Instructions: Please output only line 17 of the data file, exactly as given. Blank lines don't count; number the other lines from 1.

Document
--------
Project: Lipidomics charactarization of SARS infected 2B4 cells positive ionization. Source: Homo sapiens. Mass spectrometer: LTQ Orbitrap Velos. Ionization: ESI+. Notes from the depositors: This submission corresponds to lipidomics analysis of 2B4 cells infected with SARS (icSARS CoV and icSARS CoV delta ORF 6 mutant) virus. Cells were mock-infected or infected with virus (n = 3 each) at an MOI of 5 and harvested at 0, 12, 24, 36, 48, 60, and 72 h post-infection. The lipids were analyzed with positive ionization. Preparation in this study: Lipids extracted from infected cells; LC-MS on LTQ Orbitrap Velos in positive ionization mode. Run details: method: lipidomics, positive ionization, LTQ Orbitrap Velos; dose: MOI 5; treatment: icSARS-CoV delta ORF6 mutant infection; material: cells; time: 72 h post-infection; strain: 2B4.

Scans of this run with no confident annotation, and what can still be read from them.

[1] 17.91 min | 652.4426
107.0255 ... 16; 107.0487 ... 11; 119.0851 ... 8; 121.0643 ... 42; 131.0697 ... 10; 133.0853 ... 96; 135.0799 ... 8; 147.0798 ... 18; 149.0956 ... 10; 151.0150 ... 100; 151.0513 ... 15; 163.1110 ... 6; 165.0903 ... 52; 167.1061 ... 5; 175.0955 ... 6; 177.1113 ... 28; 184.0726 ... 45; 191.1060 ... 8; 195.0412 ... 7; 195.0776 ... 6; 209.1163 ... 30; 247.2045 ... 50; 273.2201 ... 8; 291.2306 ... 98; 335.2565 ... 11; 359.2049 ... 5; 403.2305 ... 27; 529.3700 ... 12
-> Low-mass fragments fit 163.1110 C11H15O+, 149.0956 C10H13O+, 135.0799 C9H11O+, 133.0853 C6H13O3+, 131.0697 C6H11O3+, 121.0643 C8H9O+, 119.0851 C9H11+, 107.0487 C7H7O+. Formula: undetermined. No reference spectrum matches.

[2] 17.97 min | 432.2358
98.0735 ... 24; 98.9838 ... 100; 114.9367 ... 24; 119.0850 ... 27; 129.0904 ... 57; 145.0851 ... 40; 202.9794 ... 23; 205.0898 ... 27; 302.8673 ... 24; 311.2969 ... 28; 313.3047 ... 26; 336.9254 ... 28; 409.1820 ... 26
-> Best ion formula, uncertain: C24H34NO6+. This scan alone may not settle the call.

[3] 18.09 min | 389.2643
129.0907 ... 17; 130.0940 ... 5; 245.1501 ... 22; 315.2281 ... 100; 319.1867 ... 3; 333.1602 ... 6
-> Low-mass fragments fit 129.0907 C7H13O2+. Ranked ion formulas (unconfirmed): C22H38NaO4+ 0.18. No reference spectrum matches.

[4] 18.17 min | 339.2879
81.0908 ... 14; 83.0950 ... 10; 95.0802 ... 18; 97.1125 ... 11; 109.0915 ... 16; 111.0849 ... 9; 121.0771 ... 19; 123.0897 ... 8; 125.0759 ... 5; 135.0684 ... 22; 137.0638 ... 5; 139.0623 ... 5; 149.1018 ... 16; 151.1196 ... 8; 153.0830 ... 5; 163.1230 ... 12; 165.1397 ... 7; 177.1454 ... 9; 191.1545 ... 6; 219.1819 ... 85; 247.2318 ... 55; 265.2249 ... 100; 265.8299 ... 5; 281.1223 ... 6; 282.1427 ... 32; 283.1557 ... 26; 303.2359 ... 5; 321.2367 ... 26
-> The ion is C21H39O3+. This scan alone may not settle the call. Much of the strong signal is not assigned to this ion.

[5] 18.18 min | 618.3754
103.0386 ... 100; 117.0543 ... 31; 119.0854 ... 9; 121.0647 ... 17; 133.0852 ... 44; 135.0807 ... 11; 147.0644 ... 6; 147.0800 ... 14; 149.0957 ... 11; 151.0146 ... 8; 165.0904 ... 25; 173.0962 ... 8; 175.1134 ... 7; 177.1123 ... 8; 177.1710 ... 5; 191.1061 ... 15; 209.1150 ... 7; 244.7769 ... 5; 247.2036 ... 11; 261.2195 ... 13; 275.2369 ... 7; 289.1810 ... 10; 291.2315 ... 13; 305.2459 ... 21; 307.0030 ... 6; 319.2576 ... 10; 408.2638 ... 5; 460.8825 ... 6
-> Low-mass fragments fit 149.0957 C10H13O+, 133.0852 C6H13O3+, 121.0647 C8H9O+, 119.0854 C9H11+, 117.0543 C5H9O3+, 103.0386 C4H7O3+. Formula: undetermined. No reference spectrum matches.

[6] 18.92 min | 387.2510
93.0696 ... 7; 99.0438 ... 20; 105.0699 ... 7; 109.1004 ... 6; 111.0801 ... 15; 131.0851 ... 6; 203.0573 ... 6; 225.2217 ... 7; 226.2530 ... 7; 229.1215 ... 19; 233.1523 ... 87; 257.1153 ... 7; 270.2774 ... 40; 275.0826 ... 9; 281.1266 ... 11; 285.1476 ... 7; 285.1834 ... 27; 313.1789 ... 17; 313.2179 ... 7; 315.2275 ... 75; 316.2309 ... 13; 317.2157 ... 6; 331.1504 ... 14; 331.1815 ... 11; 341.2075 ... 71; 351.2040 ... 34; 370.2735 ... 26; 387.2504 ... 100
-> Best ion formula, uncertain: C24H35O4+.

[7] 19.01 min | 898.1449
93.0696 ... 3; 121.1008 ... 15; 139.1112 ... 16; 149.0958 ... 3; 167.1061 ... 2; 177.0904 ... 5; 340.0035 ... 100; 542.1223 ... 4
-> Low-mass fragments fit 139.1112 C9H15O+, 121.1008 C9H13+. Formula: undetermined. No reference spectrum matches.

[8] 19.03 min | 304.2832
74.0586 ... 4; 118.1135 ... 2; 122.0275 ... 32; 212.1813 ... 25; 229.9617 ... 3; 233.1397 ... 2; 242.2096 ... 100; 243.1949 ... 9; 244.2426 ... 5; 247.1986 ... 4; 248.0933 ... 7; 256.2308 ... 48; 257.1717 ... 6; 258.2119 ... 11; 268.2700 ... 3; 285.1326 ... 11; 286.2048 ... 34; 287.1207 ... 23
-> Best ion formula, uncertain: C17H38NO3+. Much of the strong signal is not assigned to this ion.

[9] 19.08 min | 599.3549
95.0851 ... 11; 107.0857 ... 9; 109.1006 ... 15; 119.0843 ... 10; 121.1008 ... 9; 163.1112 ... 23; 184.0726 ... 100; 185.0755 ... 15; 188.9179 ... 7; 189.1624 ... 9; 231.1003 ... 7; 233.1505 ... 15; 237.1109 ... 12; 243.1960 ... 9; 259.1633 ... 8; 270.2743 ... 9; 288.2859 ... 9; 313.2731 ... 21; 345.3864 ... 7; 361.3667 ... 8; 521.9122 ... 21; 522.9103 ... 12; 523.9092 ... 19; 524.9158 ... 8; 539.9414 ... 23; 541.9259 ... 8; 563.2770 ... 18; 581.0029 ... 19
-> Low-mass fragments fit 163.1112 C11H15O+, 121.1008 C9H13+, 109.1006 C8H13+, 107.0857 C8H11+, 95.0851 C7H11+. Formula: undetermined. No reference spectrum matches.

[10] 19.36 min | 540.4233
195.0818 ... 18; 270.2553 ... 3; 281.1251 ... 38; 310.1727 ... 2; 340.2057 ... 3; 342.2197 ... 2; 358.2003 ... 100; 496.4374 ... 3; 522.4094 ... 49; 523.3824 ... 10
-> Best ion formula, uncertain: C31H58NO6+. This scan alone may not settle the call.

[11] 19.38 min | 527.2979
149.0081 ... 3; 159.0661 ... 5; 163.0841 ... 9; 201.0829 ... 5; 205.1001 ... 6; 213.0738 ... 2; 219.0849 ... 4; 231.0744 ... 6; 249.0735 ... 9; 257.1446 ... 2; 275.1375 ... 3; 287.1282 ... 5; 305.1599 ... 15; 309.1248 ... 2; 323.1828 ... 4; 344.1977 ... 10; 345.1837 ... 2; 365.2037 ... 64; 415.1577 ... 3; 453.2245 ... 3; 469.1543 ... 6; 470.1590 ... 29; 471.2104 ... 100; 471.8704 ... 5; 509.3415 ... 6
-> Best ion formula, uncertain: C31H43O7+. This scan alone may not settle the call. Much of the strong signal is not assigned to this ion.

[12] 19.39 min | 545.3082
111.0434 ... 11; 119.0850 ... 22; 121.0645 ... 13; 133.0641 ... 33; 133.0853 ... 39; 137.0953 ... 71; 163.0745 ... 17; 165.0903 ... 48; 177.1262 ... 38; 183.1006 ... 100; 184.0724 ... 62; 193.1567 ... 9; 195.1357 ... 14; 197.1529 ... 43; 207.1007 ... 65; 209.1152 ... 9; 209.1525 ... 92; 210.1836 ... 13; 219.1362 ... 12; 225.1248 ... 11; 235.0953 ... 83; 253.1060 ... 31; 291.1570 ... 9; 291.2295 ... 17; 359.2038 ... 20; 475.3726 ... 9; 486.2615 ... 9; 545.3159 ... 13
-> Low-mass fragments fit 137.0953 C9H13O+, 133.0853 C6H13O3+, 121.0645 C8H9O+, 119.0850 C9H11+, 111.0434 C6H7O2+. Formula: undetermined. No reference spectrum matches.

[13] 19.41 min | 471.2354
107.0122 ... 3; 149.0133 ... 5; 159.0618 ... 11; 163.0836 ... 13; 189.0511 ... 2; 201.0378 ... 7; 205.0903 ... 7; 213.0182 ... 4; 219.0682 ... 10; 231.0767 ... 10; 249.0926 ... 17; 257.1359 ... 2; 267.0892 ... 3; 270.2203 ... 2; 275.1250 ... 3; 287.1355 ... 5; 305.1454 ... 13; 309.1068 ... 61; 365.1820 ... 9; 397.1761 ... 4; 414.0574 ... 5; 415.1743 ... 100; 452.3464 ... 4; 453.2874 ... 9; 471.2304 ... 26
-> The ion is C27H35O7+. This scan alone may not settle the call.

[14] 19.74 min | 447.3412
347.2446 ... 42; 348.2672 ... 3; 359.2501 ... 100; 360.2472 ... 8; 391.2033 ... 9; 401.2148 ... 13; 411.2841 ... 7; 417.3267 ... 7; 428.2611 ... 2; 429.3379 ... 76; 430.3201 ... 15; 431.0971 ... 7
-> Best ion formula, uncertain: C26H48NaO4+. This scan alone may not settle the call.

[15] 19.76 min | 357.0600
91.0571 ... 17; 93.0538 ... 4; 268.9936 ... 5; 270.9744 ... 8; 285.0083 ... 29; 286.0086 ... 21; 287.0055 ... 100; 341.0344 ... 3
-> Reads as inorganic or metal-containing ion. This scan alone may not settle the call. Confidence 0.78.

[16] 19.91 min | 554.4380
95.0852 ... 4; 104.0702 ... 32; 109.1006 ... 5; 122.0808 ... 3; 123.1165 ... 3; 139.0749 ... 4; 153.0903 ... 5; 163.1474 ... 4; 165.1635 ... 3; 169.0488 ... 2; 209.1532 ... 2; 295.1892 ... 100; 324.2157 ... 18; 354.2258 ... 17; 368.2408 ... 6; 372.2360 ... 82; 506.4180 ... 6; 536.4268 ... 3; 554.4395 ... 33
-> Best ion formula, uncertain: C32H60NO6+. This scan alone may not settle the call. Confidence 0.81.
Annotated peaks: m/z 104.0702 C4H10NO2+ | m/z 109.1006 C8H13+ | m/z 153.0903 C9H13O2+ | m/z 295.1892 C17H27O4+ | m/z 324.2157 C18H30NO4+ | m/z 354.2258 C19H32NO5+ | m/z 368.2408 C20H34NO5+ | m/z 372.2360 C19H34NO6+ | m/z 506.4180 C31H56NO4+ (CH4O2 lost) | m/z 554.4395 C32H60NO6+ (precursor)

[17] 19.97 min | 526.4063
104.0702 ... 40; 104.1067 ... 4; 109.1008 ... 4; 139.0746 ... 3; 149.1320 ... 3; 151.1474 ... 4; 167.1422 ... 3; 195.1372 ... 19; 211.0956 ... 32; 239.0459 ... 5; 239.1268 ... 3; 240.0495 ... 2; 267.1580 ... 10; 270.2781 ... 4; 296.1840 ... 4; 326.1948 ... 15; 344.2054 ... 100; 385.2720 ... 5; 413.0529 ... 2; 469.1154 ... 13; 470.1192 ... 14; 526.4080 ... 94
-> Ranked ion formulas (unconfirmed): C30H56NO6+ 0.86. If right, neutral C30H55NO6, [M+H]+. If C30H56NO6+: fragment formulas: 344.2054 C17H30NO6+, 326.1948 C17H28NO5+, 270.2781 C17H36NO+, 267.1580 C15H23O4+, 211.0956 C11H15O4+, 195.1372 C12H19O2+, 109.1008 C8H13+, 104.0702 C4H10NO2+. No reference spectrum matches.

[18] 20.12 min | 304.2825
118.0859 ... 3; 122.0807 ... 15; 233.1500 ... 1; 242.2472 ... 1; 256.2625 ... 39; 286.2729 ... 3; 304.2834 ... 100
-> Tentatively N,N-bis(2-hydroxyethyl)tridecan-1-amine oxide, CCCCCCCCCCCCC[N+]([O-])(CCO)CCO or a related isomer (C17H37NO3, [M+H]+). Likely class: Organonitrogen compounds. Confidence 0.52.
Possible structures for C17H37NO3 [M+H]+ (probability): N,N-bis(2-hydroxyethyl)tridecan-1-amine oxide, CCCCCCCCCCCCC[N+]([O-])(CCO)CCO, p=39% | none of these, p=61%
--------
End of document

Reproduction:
-> Low-mass fragments fit 149.0957 C10H13O+, 133.0852 C6H13O3+, 121.0647 C8H9O+, 119.0854 C9H11+, 117.0543 C5H9O3+, 103.0386 C4H7O3+. Formula: undetermined. No reference spectrum matches.